This is NOT about a novel, but a wonderful book about a great musician's sometimes tragic life and ending.

When the Music Stopped; Discovering My Mother is written about a woman top-flight concert pianist, by her son, Thomas(?) Cottle.

The significance of the title will become apparent when I tell you that Gitta Gradova, the artist-mother, was a phenomenal musician, hobnobbing and performing on an equal level with such giants as Rachmaninoff, who was also a close personal and family friend, and others of that level of artistry. She was a big name of that time.

She had terrible personal stress because her demanding though personally rewarding concert life conflicted with what she saw as her duty to her husband and children, and finally she chucked the concert career, nearly chucked music altogether ("when the music stopped"--I told you it would be apparent), and the rest of her life was blighted by the cold-turkey withdrawal.

All of this is told through the eyes of her son, Cottle. The story of an amazing concert career, and of a tortured human being. I can't recommend it enough.

Dave Oesterreich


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Subject: RE: 'Musical' Novels
From: catspaw49
Date: 29 Mar 08 - 03:51 PM

LMAO.......When this thread first ran nine years ago I recall being impressed with the books mentioned and having been around here only about a year at the time I hated to prove what a lowlife I was. Now after almost 10 years on the 'Cat I am positive everyone knows what a lowlife I am, so....................

First thing that popped under my low brow was "Christine" by Stephen King. Basically the story of a boy and his car which happens to have an evil mind of its own and the special powers to carry out its twisted and murderous wishes. The car is a '58 Plymouth and the radio constantly plays '50's rock which King quotes many times in each chapter to aid the plot/character development. There are probably 40+ songs used. King said it was a huge mistake and something he'd never do again as he had to pay royalties on each song, each usage, and for every copy sold, which cut his $$$ on the book to almost a loss.

Spaw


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Subject: RE: 'Musical' Novels
From: GUEST,Volgadon
Date: 29 Mar 08 - 03:28 PM

Himalayan Concerto. John Masters wrote a spy novel about a classical composer travelling India. Music is woven very well into it.

Not only is Where Have All the Flowers Gone from And Quiet Flows the Don, but Sholokhov included a lot of folk songs.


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Subject: RE: 'Musical' Novels
From: Mark Ross
Date: 29 Mar 08 - 02:25 PM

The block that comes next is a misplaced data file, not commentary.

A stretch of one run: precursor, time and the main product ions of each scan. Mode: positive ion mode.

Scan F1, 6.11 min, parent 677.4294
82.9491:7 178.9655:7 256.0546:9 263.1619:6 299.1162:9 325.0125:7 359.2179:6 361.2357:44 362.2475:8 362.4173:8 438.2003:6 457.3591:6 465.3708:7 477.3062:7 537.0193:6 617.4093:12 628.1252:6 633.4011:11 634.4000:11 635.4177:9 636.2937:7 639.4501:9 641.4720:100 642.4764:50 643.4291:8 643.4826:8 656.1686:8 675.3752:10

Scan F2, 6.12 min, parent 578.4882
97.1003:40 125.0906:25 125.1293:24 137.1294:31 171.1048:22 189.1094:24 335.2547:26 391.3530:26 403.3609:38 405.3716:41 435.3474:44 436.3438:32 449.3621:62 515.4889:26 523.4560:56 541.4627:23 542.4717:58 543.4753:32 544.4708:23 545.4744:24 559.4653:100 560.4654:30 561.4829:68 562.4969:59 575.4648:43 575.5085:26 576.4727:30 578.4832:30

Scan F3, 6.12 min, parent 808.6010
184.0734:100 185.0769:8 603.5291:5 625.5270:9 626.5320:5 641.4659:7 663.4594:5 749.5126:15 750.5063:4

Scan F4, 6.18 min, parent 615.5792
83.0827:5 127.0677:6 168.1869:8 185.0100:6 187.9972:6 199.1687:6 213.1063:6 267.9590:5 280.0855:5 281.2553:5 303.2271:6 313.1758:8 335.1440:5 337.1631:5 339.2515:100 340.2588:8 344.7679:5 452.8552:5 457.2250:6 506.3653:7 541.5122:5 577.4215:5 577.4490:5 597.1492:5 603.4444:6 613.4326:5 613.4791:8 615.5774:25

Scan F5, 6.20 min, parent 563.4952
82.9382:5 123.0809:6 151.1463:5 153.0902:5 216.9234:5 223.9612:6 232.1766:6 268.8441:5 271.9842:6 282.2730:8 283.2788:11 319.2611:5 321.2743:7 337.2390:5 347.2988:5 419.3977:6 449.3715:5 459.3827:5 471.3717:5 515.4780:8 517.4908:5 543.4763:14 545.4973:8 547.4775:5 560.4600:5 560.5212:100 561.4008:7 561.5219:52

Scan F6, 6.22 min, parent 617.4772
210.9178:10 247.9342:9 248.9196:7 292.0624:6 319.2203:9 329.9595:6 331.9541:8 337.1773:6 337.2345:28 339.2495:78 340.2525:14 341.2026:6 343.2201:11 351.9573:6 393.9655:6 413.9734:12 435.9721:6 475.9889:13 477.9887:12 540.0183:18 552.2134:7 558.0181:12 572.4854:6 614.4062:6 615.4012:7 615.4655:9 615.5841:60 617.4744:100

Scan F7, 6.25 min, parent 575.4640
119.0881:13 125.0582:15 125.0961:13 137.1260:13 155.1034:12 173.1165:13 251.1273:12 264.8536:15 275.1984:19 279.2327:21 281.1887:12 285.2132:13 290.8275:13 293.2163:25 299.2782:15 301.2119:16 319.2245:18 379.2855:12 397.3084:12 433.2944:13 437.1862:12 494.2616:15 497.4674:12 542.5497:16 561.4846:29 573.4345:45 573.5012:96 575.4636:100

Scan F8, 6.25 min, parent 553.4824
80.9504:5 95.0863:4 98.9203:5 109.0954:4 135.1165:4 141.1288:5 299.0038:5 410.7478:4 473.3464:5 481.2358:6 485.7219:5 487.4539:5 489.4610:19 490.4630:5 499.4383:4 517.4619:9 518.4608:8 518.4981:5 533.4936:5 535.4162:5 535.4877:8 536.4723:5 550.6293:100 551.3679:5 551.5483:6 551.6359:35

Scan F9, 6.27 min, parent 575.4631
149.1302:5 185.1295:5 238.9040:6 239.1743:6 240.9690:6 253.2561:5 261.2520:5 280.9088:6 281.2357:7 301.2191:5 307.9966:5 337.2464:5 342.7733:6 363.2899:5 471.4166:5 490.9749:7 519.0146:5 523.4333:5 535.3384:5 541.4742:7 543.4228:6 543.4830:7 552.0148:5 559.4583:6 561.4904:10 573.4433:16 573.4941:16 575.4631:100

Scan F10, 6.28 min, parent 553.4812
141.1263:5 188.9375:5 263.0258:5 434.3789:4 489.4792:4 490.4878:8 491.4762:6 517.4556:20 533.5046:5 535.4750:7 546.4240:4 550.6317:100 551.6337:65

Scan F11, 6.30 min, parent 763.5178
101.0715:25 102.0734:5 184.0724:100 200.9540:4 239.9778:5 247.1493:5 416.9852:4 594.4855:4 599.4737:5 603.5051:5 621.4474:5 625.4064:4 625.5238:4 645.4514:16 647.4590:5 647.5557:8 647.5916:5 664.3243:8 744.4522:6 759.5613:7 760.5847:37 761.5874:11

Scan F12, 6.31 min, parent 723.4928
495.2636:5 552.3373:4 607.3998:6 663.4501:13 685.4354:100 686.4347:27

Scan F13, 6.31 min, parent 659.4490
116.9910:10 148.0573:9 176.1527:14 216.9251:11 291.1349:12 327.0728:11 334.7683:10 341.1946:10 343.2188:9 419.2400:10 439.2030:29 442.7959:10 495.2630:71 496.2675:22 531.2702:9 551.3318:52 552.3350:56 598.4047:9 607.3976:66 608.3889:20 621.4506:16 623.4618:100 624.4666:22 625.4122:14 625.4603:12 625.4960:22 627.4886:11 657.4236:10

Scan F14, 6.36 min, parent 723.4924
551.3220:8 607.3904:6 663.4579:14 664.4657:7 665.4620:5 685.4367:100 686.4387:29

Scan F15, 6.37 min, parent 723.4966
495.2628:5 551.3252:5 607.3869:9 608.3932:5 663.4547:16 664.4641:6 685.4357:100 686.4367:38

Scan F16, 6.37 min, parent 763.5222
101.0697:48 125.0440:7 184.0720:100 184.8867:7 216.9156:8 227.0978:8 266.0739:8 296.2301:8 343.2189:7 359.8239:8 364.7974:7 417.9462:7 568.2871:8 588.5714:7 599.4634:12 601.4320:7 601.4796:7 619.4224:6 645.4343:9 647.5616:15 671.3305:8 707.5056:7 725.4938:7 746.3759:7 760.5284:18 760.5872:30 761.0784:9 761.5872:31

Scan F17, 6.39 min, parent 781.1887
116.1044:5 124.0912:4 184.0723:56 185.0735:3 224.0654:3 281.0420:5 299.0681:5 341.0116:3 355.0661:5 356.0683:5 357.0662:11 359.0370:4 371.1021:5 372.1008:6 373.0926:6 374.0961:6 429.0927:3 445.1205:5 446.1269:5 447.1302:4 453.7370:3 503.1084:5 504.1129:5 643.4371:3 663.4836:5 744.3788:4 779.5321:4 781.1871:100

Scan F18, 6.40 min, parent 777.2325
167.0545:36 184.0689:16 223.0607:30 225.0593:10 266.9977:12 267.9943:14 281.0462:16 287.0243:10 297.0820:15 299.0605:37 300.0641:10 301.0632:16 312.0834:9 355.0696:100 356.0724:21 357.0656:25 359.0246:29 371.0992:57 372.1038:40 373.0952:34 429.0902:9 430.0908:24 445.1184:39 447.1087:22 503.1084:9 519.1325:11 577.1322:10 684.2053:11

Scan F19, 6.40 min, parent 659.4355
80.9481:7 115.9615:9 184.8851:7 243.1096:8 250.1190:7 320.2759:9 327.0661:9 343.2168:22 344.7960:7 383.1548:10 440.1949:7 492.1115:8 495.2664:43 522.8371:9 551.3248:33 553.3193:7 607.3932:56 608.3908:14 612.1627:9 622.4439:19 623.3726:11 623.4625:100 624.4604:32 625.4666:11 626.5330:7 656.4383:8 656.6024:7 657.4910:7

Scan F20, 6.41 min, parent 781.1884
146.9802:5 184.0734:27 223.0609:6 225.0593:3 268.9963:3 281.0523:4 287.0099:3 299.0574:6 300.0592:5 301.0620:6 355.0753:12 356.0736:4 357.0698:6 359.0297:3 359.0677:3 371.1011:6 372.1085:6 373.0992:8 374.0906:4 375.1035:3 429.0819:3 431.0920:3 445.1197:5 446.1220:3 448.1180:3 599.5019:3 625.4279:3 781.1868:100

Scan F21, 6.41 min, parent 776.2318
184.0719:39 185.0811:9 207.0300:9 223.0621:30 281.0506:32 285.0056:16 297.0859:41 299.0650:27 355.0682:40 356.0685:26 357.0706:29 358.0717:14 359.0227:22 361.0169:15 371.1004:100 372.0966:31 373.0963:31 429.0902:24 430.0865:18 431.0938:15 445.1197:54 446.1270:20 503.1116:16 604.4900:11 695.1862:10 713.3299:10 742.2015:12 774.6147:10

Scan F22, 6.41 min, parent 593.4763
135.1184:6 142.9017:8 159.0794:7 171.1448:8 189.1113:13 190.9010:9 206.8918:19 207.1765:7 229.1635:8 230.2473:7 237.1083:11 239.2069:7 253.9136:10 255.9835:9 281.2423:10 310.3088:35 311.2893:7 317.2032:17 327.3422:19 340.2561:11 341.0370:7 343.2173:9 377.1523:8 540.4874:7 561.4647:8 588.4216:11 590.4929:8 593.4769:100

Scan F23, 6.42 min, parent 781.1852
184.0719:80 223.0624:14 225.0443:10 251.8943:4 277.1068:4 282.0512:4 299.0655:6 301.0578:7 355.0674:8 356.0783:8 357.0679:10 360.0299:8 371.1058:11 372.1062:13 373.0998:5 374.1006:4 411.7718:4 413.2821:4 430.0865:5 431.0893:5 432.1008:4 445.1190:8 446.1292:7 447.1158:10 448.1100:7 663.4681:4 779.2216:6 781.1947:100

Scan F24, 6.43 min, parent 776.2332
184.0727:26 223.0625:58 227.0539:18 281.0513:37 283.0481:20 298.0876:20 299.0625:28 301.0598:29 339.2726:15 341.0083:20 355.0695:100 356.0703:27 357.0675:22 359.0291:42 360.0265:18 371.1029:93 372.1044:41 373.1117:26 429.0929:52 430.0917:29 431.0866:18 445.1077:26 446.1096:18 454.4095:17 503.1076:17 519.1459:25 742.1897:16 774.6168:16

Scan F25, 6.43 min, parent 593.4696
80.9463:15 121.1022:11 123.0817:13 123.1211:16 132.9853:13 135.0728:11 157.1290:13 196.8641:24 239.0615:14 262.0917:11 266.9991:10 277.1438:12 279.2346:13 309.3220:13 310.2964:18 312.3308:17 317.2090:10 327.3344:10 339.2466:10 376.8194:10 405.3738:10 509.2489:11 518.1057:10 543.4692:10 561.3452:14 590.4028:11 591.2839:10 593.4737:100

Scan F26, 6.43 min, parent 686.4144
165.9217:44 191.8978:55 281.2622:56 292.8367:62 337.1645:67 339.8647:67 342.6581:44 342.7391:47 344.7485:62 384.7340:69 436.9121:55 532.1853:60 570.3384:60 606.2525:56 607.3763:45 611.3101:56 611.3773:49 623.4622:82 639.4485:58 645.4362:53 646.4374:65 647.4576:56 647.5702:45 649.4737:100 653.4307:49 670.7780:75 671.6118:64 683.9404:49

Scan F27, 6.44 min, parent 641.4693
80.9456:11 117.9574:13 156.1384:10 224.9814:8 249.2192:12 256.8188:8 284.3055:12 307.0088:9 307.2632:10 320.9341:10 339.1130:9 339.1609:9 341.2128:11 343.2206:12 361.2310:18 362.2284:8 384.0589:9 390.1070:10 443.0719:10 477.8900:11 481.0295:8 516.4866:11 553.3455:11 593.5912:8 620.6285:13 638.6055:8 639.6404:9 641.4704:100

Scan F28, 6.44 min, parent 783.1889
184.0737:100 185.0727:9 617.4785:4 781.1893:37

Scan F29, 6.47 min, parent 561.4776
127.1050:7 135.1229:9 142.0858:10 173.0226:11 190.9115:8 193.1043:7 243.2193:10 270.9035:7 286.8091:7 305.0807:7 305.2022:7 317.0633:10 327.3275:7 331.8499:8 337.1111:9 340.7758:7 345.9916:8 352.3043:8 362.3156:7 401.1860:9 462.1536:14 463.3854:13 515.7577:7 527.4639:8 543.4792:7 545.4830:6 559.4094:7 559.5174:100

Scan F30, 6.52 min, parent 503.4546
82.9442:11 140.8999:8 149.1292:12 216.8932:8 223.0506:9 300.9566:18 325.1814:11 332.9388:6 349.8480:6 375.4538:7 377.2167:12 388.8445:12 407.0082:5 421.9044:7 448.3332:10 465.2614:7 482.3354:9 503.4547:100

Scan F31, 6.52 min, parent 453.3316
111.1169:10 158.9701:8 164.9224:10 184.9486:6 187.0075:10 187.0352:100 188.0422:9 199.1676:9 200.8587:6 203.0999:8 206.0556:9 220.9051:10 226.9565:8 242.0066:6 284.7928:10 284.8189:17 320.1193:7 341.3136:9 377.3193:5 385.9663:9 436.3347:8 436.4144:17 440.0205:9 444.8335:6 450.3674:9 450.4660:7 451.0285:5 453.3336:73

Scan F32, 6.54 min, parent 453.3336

The Ace Atkins books, great mysteries, based in New Orleans, with a tie to the blues.

Mark Ross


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Subject: RE: 'Musical' Novels
From: Janie
Date: 29 Mar 08 - 02:13 PM

Add another Lee Smith novel - On Agate Hill.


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Subject: RE: 'Musical' Novels
From: Sugwash
Date: 29 Mar 08 - 01:13 PM

The Bodhran Makers by John B Kean.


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Subject: RE: 'Musical' Novels
From: GUEST,Deb Grabien
Date: 29 Mar 08 - 12:22 PM

"Is Deb over here?"

No, but I could be...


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Subject: RE: 'Musical' Novels
From: Gorgeous Gary
Date: 29 Mar 08 - 12:19 PM

Susan: Is Deb over here? Hadn't ever noticed that before. That would be amusing as Sheryl corresponds with her on another forum. (That would not be the first time our separate on-line worlds converged either...)

-- Gary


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Subject: RE: 'Musical' Novels
From: Susan of DT
Date: 29 Mar 08 - 11:36 AM

Here is a list of (most of) the books listed on this and the related threads, if excel will past in well.

Anderson         Poul        Arsenal Port
Armanno         Venero        Strange Rain
Baudino         Gail               Gossamer Axe
Brooks         Bruce               Midnight Hour Encores
Brust         Steven        Broke Down Palace
Bull         Emma               War for the Oaks
Burke         James Lee        
Card         Orson Scott        Songmaster
Carr         Jayge               Leviathan's Deep
Chatwin         Bruce               Songlines
de Bernieres        Louis        Corelli's Mandolin
De Lint         Charles        Into the Green
De Lint         Charles        Little Country
De Lint         Charles        Trader
Dean         Pamela        Tam-Lin
Foster         Alan Dean        Spellsinger
Frazier         Charles        Cold Mountain
Gilman         Greer Ilene        Moonwise
Greig         Andrew        When They Laid Bare
Guthrie         Woody               Bound for Glory
Guthrie         Woody               Seeds of Man
Hardy         Thomas        Far From the Maddening Crowd
Hardy         Thomas        Tess of the d'Urbervilles
Hardy         Thomas        Under the Greenwood Tree
Hawkes-Moore        Julia        Dancing in Circles